Can Anxiety Cause Pain?


Can Anxiety Cause Pain?

Jennifer Hadley
By Jennifer Hadley
Mar 12, 2021
Dr. Amy Kearney
Medically Reviewed ByDr. Amy Kearney
Can Anxiety Cause Pain?

More than 11% of adult Americans deal with regular worry, nervousness, or anxiety, according to the Centers for Disease Control and Prevention (CDC).

But can anxiety cause pain as well?

According to the Anxiety & Depression Association of America (ADDA), the answer is yes. Some individuals who deal with anxiety, particularly generalized anxiety disorder (GAD), experience pain as a common symptom.

Find the Cheapest Pharmacy and Save Up to 80%

Does anxiety cause physical pain?

Anxiety can cause physical pain, though not all people who have anxiety will experience pain. However, for those who have chronic pain diseases such as arthritis or fibromyalgia, a co-occurring anxiety disorder may even make the pain worse.

Common Symptoms of Anxiety

Symptoms of anxiety are diverse and may involve a combination of emotions, thoughts, physiological changes, and physical pain.

Emotional Symptoms of Anxiety

The feelings or thoughts associated with anxiety may include:

  • Irritability
  • Feelings of dread
  • Difficulty concentrating
  • Feeling jumpy or tense
  • Feeling fearful
  • Feeling like you’re going to die
  • Excessive worrying
  • Inability to relax
  • Racing thoughts

Physical Symptoms of Anxiety

Physical symptoms of anxiety are diverse and affect people in different ways. Some, but not all, of the physical and/or physiological symptoms of anxiety, include:

  • Racing heart
  • Shortness of breath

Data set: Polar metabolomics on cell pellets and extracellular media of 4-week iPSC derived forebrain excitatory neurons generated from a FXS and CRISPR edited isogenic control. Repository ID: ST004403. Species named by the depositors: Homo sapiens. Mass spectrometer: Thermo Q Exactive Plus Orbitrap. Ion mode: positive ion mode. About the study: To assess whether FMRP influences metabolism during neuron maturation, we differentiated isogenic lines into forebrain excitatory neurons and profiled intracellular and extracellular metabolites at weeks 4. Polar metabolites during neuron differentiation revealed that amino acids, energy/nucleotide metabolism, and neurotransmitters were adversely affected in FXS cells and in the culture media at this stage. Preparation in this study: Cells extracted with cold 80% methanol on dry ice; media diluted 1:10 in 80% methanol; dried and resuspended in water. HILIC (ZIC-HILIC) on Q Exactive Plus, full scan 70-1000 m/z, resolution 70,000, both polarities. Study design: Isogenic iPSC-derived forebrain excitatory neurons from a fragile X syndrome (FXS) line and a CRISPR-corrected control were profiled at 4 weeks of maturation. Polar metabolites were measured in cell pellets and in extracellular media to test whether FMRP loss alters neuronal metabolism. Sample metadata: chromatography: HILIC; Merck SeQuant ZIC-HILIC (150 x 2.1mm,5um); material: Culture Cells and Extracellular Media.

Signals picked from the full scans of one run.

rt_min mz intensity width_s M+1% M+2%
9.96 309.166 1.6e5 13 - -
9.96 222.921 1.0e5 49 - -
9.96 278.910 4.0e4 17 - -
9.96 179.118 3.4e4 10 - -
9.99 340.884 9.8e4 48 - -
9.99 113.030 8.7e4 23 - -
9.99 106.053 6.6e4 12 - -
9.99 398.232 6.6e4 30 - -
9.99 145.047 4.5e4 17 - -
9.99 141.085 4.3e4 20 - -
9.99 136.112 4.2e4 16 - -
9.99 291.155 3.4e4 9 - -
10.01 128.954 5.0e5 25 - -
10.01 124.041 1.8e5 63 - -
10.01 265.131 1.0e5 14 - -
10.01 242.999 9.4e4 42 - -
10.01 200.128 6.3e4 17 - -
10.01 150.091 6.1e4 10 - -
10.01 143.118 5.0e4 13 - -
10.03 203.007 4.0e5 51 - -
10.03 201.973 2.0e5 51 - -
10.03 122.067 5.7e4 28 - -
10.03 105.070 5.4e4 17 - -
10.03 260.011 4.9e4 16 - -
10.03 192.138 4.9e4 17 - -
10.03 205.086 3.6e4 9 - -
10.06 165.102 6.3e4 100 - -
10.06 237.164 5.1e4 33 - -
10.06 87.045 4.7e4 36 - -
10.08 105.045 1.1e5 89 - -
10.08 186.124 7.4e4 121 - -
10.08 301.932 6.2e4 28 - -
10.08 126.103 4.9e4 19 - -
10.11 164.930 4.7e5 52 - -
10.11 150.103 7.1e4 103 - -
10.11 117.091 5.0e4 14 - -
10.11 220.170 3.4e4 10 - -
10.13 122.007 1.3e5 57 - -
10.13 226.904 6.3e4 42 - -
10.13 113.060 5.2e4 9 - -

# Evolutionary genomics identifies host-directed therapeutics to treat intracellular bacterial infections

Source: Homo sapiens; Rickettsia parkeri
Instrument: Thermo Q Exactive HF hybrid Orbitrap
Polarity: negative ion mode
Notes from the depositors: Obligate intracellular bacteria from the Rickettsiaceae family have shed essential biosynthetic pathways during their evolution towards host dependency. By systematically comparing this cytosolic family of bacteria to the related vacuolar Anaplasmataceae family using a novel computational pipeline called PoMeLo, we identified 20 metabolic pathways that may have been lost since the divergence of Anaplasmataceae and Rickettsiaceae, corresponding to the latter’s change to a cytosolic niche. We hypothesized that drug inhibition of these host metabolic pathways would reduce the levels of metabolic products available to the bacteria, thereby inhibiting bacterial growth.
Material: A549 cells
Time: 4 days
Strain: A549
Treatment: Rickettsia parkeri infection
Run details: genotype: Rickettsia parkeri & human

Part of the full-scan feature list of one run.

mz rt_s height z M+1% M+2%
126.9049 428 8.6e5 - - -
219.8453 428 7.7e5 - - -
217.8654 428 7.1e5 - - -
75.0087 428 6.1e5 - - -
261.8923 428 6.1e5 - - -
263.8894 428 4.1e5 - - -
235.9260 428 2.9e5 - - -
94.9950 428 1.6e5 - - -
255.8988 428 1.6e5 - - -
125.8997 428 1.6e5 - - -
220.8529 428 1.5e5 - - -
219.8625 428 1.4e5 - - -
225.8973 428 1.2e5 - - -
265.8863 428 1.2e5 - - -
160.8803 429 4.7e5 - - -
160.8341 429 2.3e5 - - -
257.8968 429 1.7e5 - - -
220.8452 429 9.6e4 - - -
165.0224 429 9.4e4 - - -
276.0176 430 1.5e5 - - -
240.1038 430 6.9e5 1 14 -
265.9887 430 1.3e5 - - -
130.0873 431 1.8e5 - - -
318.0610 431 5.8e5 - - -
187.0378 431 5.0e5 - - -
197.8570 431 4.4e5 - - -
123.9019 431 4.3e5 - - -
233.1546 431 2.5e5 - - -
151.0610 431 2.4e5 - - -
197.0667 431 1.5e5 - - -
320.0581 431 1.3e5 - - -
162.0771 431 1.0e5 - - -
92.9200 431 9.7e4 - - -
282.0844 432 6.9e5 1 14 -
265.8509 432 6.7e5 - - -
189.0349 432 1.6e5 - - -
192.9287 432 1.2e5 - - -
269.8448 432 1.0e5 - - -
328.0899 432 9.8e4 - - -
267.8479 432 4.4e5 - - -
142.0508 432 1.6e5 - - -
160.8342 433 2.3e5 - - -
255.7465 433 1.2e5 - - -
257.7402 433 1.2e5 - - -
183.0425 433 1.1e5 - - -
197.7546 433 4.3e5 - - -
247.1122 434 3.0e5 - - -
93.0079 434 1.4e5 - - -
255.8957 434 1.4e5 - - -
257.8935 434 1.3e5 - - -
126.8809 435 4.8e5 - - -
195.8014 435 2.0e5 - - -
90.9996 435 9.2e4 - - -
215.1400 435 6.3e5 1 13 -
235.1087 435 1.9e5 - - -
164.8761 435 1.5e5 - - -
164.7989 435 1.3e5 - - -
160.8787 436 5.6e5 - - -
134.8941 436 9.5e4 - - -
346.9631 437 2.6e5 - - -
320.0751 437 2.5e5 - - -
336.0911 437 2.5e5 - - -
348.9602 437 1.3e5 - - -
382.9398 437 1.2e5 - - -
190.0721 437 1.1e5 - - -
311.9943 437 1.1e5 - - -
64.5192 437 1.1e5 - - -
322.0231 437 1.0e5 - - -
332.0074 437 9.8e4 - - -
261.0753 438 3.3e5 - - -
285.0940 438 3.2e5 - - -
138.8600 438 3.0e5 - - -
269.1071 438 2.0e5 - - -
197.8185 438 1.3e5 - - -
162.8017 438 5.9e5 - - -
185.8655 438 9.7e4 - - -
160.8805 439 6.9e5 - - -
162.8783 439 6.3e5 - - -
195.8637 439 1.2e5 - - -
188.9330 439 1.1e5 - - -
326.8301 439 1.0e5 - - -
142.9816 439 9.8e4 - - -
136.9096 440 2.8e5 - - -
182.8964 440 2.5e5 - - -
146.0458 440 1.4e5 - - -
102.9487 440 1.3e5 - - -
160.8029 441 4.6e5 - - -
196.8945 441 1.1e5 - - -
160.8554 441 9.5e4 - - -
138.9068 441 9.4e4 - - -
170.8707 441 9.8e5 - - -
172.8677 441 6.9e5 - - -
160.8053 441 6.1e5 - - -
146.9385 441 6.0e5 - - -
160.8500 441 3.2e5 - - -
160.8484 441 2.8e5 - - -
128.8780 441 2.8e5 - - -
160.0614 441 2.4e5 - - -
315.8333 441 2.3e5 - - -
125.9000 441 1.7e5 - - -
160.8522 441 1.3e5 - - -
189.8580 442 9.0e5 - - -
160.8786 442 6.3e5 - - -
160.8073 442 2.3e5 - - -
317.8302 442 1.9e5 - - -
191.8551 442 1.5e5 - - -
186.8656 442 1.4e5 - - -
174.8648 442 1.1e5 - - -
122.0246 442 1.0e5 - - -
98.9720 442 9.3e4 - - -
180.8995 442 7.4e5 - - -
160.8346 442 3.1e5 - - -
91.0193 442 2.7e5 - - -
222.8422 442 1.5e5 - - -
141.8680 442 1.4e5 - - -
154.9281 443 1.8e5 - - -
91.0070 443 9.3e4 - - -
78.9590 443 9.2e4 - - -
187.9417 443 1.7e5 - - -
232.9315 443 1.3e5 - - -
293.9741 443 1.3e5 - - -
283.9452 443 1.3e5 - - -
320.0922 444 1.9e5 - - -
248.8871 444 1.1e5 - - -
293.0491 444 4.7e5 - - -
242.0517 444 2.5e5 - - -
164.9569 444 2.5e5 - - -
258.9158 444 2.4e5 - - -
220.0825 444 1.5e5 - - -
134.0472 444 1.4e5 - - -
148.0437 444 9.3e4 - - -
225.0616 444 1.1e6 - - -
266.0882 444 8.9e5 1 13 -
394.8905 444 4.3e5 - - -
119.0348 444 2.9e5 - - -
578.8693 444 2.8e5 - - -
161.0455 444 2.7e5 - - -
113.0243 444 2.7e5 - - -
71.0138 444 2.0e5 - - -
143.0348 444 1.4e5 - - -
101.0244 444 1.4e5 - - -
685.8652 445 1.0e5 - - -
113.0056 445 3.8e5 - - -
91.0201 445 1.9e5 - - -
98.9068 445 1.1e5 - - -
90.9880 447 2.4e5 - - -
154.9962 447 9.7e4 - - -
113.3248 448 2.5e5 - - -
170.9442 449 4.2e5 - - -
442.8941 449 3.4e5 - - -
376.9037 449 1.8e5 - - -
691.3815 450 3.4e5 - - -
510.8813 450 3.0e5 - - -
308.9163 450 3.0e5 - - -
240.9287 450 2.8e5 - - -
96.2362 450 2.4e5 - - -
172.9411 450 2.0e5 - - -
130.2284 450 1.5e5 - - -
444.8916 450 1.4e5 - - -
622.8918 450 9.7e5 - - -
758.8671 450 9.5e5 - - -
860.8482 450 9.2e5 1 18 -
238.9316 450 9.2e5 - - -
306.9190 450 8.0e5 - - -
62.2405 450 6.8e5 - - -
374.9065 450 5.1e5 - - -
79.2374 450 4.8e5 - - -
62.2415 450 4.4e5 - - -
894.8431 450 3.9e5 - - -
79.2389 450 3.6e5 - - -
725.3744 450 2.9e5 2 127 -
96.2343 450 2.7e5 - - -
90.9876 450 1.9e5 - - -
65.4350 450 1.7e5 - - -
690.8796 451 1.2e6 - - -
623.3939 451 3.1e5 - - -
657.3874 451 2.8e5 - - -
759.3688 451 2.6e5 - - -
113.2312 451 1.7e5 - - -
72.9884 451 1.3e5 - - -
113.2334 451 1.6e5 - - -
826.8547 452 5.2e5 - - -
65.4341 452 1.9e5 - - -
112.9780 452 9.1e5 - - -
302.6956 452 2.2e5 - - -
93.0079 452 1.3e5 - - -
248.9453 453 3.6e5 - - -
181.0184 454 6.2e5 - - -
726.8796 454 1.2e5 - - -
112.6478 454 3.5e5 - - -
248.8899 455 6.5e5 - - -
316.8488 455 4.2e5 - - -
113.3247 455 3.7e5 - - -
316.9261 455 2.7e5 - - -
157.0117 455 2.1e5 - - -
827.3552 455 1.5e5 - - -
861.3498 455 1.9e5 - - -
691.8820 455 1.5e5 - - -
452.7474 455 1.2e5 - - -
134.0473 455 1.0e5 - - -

• Stomachache
  • Nausea - Diarrhea
  • Increased blood pressure
  • Dizziness
  • Frequent urination
  • Sweating - Insomnia
  • Pain (headache, muscle tension, back pain, muscle spasm)

What can anxiety do to your body?

Anxiety can impact many systems in your body, as stress hormones released by your body in response to anxiety can be very damaging. If you’re experiencing ongoing anxiety, seek treatment from a mental health care provider as soon as possible.

Impact of Anxiety on Cardiovascular System

An anxiety disorder can lead to angina (chest pain), a rapid heart rate, and/or heart palpitations. Prolonged anxiety may also contribute to heart disease, risk of heart attack, and increased blood pressure.

Impact of Anxiety on Digestive System

Anxiety can cause stomach aches, diarrhea, nausea, and stomach cramping. It may also call a loss of appetite, difficulty swallowing, or dry mouth.

Impact of Anxiety on Central Nervous System

Untreated anxiety may lead to headaches, dizziness, and/or depression. This is thought to be caused by the release of stress hormones. Long-term anxiety may also be responsible for forgetfulness, an inability to concentrate, or short-term memory loss.

Impact of Anxiety on Respiratory System

Ongoing anxiety or an acute panic attack can lead to shortness of breath and rapid breathing. In some cases, anxiety may lead to hyperventilation.

Impact of Anxiety on Musculoskeletal System

Anxiety can lead to tense muscles, which don’t relax when you’re in a state of stress. This can lead to chronic muscle aches, muscle spasms, and joint pain.

Impact of Anxiety on Immune System

Stress and anxiety can lead to inflammation, insomnia, and a weakened immune system. It is thought that it is difficult for the immune system to function properly when the body is in frequent “fight-or-flight” mode.